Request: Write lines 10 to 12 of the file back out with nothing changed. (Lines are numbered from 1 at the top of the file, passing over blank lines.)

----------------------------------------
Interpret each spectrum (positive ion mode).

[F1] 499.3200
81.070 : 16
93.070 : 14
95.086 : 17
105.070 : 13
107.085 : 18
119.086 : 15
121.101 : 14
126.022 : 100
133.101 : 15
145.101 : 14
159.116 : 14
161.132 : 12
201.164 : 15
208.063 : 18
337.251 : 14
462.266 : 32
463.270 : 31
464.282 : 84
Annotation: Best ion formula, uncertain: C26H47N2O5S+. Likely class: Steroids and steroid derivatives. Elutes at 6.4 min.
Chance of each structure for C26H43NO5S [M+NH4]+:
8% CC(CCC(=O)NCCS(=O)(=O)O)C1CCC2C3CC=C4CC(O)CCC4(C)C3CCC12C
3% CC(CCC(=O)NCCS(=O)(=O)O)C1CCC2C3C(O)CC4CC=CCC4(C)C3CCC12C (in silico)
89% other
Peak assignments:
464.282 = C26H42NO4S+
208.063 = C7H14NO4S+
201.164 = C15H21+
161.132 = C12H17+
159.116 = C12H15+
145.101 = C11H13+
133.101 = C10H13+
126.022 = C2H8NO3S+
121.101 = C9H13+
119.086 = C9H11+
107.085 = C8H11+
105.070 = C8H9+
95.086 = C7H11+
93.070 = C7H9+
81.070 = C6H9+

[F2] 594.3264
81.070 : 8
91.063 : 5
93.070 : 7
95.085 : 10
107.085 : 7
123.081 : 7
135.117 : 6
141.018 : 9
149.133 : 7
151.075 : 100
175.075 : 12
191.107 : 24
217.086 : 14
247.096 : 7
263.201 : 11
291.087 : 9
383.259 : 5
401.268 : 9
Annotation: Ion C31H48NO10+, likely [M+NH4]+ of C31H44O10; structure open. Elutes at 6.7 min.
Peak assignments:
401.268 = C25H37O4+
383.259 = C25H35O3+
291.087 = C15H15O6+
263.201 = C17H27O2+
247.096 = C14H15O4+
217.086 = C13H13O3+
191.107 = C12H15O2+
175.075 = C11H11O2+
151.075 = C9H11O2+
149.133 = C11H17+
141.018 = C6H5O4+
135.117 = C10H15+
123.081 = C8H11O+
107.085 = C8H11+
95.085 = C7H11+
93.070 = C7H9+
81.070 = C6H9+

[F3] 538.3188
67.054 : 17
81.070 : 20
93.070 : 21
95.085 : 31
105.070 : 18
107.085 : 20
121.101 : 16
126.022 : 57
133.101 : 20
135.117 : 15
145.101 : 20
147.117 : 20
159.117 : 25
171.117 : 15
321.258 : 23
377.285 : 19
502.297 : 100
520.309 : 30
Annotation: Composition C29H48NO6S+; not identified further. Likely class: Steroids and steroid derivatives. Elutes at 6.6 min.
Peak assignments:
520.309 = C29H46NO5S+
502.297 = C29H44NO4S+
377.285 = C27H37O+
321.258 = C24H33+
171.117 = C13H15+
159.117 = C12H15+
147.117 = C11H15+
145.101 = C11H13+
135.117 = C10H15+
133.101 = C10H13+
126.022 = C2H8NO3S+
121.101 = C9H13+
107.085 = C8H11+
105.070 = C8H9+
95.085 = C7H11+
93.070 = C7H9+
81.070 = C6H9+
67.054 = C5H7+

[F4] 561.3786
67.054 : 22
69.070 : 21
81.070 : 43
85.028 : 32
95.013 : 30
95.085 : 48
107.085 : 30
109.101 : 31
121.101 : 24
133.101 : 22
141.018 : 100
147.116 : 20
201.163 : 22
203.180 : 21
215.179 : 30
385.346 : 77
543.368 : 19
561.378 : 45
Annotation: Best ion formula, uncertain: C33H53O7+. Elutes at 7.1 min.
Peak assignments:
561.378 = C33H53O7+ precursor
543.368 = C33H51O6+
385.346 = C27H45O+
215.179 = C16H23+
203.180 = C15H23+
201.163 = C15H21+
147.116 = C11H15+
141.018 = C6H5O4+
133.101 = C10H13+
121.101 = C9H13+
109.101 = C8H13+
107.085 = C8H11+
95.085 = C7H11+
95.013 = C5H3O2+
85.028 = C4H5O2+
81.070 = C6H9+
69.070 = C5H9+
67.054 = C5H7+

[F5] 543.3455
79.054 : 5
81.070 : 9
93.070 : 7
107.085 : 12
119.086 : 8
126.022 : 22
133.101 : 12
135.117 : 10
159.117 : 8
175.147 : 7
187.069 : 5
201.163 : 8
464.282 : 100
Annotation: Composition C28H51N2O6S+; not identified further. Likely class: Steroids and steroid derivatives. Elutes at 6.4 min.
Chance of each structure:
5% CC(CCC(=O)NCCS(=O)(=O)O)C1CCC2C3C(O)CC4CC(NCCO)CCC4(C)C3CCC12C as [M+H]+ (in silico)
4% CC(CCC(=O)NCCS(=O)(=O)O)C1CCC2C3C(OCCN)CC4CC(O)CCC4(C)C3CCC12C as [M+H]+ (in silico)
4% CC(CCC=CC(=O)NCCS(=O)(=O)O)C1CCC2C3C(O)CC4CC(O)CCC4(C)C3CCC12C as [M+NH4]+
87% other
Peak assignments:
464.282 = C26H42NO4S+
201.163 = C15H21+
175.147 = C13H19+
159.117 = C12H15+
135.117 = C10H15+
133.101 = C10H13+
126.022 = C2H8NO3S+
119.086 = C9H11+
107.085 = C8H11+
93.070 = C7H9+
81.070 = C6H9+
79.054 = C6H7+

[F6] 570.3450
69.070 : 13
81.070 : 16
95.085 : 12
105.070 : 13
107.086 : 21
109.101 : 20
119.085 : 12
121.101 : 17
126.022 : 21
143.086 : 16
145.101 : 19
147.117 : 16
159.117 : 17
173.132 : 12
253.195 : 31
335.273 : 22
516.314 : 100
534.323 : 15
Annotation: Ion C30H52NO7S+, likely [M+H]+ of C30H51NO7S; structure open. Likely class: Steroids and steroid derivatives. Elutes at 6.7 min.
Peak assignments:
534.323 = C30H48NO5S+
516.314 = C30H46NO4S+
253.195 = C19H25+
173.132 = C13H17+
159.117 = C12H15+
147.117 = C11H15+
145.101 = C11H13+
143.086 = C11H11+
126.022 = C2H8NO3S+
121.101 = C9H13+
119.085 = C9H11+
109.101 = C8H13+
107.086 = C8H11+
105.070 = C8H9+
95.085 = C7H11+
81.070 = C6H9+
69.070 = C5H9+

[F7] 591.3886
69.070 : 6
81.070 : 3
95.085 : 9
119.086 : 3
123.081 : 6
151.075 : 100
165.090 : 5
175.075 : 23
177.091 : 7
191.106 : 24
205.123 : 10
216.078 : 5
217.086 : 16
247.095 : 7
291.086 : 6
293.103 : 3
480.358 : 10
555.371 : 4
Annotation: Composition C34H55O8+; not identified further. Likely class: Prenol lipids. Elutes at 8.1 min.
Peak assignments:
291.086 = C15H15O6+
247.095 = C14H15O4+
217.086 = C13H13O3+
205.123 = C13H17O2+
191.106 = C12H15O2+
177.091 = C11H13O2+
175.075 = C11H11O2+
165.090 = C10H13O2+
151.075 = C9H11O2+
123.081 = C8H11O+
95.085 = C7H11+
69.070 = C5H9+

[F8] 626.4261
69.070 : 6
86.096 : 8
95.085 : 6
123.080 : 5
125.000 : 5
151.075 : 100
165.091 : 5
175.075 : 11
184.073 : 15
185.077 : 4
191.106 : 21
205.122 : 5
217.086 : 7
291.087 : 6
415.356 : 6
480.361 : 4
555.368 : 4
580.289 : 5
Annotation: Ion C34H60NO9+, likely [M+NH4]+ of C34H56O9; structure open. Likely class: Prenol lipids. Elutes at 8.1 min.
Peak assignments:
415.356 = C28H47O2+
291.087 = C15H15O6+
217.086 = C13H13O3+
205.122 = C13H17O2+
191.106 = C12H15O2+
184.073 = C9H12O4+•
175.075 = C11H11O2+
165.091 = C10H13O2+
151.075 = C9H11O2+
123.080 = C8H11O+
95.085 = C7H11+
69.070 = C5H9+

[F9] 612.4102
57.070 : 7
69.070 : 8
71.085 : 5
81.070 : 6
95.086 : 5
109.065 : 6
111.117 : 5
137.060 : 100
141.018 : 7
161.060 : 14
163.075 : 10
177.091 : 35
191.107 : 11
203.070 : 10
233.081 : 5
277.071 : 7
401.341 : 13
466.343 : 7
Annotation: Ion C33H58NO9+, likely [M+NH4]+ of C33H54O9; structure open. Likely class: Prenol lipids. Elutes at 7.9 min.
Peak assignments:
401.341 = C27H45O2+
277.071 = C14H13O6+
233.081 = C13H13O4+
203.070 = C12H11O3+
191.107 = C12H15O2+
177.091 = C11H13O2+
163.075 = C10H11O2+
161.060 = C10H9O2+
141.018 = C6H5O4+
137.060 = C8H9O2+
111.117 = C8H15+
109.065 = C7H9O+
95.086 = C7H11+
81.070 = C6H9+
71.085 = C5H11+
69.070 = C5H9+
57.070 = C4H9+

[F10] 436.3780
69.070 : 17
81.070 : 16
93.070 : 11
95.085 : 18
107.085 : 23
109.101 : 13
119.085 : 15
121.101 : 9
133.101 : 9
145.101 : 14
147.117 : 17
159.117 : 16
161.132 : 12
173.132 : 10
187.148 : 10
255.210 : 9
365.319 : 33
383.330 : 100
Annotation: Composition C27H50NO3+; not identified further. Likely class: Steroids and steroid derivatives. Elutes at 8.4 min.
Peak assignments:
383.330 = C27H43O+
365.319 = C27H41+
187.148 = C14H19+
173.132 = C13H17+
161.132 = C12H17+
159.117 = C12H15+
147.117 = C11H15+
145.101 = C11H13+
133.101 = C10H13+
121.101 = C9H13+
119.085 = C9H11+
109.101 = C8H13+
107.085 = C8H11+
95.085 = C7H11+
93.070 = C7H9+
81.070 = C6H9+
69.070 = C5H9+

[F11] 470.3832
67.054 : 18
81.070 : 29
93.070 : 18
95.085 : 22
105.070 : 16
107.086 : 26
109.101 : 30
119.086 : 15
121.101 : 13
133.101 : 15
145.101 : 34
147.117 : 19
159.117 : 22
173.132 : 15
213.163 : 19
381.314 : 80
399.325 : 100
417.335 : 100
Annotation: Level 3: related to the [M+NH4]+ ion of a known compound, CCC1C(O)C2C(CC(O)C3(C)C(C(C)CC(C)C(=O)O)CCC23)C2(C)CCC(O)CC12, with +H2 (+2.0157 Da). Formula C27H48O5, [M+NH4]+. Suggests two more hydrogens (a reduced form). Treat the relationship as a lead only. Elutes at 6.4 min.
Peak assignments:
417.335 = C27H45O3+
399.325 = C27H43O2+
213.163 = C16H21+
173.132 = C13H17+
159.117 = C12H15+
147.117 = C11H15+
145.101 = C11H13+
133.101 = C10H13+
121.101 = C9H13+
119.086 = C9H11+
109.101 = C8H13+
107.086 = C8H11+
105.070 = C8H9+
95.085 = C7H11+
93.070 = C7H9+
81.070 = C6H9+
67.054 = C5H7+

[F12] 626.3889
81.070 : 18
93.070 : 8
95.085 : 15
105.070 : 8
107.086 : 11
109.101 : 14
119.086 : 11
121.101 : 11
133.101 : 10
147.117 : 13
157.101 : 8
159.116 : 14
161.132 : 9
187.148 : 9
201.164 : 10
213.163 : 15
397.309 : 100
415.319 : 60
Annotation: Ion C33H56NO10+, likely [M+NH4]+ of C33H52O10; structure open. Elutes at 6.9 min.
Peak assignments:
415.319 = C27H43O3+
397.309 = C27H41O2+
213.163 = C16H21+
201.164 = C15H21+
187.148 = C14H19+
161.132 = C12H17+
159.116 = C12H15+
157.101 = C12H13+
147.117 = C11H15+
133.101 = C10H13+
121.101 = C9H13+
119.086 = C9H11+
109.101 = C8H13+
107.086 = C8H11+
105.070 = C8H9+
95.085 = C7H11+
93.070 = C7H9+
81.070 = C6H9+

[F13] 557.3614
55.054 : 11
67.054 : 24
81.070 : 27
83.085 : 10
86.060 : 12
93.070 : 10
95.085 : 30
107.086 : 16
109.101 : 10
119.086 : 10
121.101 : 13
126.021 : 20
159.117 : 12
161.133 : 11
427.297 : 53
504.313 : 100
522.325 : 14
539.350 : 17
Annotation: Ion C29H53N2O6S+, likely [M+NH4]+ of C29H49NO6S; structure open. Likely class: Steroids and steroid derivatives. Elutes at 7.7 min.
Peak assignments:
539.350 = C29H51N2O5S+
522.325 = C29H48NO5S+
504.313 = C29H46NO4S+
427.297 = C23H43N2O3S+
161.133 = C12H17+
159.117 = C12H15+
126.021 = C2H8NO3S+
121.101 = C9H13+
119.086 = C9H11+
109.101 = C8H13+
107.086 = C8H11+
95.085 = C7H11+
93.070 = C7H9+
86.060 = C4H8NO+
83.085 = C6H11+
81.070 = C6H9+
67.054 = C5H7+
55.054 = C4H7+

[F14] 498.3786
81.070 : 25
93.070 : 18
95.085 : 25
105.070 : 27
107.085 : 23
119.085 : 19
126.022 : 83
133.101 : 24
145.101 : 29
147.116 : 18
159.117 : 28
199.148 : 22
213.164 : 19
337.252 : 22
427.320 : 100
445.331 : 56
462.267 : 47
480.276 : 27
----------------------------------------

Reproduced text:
126.022 : 100
133.101 : 15
145.101 : 14